Retrospective: Star Trek First Contact

Back in 1996, I was 8 and tried hard to get to see this film. I was 4 years too young, so this ended badly as I’m pretty sure the underpaid usher at the Empire Leicester Square didn’t believe me for a second that I was actually a short 13 year old. It was bad enough that here in the UK, we had to wait a month for a release after the United States of America, now I had to wait until the next year to see it on video. But the question is, was this wait worth it?

The answer is an incredibly resounding yes. While before he had only directed Television episodes (and primarily of his own show once the actors had established a firm grasp on their characters), and the fact is he’d go on to direct 2004’s Thunderbirds (an unpardonable sin in the eyes of this and many other Supermarionation fans minds), he had never directed a feature before, but you couldn’t tell from the quality of the final product. From on set tales, Jonathan Frakes (who I owe a pat on the back for Star Trek TNG, DS9, Voyager, Enterprise, Discovery, Lower Decks and Picard) and a light punch for Thunderbirds 2004) was known for such efficiency, he earned the nickname ‘Two Takes Frakes’. To me, however, I think the greatest compliment is thus; I enjoyed Stuart Baird’s editing on the 2006 Casino Royale, his direction on Star Trek Nemesis is probably a big reason why it failed somewhat at the Box Office. To be fair, it was up against a fairly stacked slate from Die Another Day (objectively awful but 007 is a Box Office juggernaut) and Peter Jackson’s anticipated sequel, The Lord of the Rings: The Two Towers. If Mr Frakes was at Star Trek X’s helm instead, it would still face a tremendously awful Cinema slate challenge, but based on his debut here, I’d argue his Star Trek Nemesis would have stood a far better fighting chance than it did in reality.


Plus I’ve heard rumours that Jonathan Frakes is not only a fellow Trekkie and my cinematic inspiration, but also a New England Patriots fan like me. So he is obviously a man of great talent and taste.

While the design of the previous Enterprise, the Galaxy Class was incredible and would have looked exactly at home on the silver screen, its design does not exactly lend itself to efficient film production due to the model’s unwieldy quality and mounting points.


Its successor, the new Sovereign Class is possibly as beautiful as a starship can get and the fact Im writing all this gushing a quarter-century later just goes to show how highly I regard the Sovereign Class. It earned the ultimate accolade in 2019: the Enterprise E is an ornament on my Christmas tree.

As an ensemble piece, an unfortunate inevitability is that some of the cast are underutilised. Rarely to never do Gates McFadden or Levar Burton get many meaningful scenes. While this mostly extends to Mirina Sirtis as well, however, it must be said that she and Jonathan Frakes get the biggest laugh of the film in the scene where Riker finds out how blended Troi got on Tequila getting to establish contact with the 2063 Zefram Cochrane.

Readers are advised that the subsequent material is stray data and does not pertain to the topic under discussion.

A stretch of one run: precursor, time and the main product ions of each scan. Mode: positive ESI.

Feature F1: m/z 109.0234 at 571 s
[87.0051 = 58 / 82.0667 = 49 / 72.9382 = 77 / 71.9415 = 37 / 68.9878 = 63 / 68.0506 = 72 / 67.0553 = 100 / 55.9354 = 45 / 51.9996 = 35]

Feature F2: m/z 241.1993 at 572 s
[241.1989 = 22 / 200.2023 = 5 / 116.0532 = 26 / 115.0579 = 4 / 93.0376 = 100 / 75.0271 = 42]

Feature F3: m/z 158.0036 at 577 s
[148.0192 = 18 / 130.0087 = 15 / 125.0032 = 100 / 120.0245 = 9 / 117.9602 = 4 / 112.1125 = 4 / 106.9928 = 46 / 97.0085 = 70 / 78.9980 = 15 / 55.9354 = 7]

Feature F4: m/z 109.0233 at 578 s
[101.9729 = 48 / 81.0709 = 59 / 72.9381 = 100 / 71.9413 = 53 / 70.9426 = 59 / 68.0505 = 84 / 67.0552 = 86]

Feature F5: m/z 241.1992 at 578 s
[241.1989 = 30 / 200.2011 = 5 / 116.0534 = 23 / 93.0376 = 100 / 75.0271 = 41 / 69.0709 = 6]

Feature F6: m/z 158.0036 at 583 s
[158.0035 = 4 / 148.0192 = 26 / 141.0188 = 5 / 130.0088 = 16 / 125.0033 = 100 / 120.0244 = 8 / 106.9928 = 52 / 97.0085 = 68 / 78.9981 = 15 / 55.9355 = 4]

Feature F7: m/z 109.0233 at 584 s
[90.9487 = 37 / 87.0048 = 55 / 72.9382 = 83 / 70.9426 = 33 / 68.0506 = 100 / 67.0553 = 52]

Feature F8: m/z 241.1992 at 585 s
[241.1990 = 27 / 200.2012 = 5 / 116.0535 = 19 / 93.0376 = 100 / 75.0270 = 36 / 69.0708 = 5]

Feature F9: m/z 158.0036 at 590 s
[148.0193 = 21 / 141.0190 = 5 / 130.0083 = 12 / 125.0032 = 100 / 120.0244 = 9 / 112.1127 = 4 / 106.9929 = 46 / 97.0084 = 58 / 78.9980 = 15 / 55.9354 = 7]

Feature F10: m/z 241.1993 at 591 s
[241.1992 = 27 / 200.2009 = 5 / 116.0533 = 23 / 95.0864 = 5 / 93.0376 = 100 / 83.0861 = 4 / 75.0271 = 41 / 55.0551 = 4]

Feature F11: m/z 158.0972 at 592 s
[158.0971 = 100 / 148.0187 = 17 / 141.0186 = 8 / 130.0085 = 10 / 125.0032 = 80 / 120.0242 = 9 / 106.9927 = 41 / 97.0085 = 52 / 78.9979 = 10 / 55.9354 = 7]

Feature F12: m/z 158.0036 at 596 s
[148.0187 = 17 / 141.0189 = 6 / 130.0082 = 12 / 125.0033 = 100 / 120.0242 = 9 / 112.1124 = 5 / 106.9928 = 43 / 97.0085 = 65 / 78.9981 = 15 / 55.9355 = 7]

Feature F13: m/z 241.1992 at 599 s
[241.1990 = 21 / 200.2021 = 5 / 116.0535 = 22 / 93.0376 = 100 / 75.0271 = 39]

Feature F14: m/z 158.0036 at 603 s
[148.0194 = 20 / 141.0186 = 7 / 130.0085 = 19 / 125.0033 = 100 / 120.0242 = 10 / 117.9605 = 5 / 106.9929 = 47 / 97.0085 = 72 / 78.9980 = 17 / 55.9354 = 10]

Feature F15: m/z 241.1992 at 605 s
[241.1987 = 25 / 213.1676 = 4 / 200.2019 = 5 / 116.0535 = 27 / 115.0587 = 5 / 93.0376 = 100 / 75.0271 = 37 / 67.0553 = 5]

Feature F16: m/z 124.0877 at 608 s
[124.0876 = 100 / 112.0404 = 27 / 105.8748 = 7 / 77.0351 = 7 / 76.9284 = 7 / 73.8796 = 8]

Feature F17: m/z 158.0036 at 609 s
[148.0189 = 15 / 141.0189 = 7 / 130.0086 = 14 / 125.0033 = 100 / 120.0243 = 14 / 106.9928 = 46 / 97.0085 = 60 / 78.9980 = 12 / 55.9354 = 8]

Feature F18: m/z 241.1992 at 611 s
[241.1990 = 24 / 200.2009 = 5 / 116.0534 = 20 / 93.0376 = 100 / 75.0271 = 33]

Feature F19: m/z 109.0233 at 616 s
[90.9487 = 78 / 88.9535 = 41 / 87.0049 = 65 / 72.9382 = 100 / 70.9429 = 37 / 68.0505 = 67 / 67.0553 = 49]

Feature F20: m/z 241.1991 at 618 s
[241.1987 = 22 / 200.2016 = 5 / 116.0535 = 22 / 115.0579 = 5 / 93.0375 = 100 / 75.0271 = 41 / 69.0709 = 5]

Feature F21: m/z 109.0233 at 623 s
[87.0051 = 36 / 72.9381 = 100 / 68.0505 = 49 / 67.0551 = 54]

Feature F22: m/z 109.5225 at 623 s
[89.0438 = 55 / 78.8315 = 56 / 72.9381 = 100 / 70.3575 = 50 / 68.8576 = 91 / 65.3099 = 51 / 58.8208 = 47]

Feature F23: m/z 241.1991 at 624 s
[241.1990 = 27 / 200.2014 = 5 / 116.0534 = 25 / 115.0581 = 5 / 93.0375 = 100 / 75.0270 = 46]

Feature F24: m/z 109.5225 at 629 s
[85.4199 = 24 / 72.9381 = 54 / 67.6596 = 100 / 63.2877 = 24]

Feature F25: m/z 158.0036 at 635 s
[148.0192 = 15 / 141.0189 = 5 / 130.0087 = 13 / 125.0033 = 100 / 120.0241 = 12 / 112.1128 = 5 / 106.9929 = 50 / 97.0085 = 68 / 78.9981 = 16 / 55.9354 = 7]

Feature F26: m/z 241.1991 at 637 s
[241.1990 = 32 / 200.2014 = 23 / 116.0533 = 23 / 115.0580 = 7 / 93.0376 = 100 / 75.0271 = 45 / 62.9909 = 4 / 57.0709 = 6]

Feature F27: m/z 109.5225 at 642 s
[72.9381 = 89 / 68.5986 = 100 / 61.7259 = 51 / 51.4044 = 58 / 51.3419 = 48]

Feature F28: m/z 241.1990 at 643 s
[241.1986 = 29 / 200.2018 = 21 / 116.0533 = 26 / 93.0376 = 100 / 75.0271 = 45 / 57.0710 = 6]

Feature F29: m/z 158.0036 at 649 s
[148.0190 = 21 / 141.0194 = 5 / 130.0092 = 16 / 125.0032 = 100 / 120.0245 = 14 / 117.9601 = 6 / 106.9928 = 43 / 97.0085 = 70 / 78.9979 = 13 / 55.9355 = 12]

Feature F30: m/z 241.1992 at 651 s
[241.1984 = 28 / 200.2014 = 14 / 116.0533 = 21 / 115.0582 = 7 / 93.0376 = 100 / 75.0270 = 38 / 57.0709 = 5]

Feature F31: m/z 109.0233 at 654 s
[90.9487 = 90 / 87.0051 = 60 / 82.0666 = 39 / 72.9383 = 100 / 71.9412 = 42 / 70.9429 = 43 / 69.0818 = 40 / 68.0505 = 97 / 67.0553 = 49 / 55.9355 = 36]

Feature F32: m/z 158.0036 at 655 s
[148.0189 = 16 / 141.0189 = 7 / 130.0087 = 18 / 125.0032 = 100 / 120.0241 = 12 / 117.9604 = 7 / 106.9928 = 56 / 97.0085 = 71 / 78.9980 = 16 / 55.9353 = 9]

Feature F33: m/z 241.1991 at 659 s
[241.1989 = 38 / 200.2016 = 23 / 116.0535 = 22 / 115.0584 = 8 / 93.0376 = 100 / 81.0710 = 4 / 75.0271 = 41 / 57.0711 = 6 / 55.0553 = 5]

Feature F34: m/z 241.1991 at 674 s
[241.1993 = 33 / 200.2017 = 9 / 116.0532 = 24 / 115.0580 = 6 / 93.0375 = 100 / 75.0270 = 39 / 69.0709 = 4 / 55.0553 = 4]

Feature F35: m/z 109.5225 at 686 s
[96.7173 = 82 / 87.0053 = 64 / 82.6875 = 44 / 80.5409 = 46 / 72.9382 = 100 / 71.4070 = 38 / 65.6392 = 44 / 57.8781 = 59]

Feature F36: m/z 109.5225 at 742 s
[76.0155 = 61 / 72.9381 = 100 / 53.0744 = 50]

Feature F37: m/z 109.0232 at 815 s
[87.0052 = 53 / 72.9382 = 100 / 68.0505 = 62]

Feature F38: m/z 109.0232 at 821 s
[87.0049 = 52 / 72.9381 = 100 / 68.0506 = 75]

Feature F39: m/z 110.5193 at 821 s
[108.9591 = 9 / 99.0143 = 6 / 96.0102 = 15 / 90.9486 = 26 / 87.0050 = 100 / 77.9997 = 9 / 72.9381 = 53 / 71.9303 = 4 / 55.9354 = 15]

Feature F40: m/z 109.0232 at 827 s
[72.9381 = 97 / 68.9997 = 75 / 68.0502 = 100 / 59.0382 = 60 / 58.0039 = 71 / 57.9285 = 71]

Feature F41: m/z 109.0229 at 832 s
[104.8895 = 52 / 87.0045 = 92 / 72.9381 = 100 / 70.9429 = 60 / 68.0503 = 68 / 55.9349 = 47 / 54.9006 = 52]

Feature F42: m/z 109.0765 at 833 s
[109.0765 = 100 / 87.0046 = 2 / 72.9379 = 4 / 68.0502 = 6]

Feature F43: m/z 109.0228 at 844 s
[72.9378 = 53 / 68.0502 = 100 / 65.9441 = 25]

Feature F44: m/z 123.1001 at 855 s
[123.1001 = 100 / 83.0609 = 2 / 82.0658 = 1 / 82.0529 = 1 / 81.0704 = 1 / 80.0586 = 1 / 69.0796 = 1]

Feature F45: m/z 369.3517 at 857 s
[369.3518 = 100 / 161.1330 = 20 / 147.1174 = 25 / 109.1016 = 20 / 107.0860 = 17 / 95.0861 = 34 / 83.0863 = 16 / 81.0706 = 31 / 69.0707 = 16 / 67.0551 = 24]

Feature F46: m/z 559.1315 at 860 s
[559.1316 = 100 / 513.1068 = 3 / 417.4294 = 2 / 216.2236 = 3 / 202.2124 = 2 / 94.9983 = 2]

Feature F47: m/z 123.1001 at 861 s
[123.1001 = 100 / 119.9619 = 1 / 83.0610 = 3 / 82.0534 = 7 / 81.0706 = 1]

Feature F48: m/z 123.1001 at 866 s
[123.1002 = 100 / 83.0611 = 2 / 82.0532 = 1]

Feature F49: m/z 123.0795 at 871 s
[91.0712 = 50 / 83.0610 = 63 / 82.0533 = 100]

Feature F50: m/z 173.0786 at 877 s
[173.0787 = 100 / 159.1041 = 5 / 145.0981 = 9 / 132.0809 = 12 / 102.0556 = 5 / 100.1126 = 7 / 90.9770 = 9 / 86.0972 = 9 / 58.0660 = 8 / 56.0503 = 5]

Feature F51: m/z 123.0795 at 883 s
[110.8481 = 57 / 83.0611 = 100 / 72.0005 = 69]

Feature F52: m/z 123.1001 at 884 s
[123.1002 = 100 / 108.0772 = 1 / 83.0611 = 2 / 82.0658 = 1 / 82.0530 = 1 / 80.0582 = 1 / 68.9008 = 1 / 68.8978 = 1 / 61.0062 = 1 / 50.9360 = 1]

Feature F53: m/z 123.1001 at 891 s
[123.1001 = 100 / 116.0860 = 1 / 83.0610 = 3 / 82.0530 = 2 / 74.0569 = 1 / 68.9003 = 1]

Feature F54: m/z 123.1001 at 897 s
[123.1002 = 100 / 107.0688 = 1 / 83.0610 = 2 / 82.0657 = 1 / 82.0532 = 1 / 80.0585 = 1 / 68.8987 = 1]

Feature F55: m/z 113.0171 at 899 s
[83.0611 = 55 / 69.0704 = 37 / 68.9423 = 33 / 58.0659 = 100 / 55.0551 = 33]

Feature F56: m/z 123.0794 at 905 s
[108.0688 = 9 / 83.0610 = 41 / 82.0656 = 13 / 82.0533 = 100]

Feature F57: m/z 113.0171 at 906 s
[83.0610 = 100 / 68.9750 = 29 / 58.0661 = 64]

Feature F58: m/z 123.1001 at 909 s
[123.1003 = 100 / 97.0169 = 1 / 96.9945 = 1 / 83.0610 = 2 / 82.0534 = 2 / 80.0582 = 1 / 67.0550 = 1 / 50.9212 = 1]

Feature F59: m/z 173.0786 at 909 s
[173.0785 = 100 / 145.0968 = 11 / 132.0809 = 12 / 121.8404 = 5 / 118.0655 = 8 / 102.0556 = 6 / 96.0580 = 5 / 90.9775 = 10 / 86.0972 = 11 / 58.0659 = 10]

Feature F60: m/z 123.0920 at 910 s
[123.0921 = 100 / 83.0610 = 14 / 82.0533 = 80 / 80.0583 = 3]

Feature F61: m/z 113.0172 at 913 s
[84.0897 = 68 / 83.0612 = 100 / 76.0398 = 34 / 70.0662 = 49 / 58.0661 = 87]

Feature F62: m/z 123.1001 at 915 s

For a Directing Actor, Frakes turns in a great performance (just see any instance of Quentin Tarantino ‘acting’ for a comparison to see what I mean). Sir Patrick Stewart did not direct but does an excellent performance (as is typical of him) and his performance in the ‘this far and no further’ soliloquy opposite the excellent Alfre Woodward.

Brent Spiner plays Data at arguably the most pivotal turning point of his life, it is excellent how he remains so believable when objectively, his Frankenstein – esque scenes in Main Engineering border on near parody at times taken purely at a writing level.


Industrial Light and Magic’s special effects were excellent when this film premiered in late 1996, but all these years later, they still hold up. Whether this is due to the sheer quality work which the creators of the Special Effects of Star Wars brought to Star Trek VIII is an argument for another time. What is inarguable is that 25 years later, they have aged even less than some Computer Generated Imagery on contemporary episodes of both Deep Space Nine and Voyager. This might owe to having a substantially bigger budget with a motion picture one than its Television equivalent.

Finally, while I agree that in retrospect, it is odd that in 2063 ‘Oobie Doobie’ by Roy Orbison and ‘Magic Carpet Ride’ by Steppenwolf would still be played. It is my firm belief that these songs truly rock and it is for this reason that I can overlook this possible anachronism and just welcome their inclusion on the film’s soundtrack.


Oh, fun fact: the original USS Voyager NCC 74656 is in early trailers for the film.

Overall, I would recommend this film so highly partially as it had barely even aged in the quarter-century since release. Wall to wall excellent performances and effects work of such quality (which upstages effects made for subsequent Star Trek films) and feel as fresh as they did back in late 1996.

I’d give it a firm recommendation 6 days a week then twice on Sunday. Also if it was not perfect enough, it cropped up in the comic series Assimilation Squared. The Star Trek/Doctor Who crossover is just the meaning of divine.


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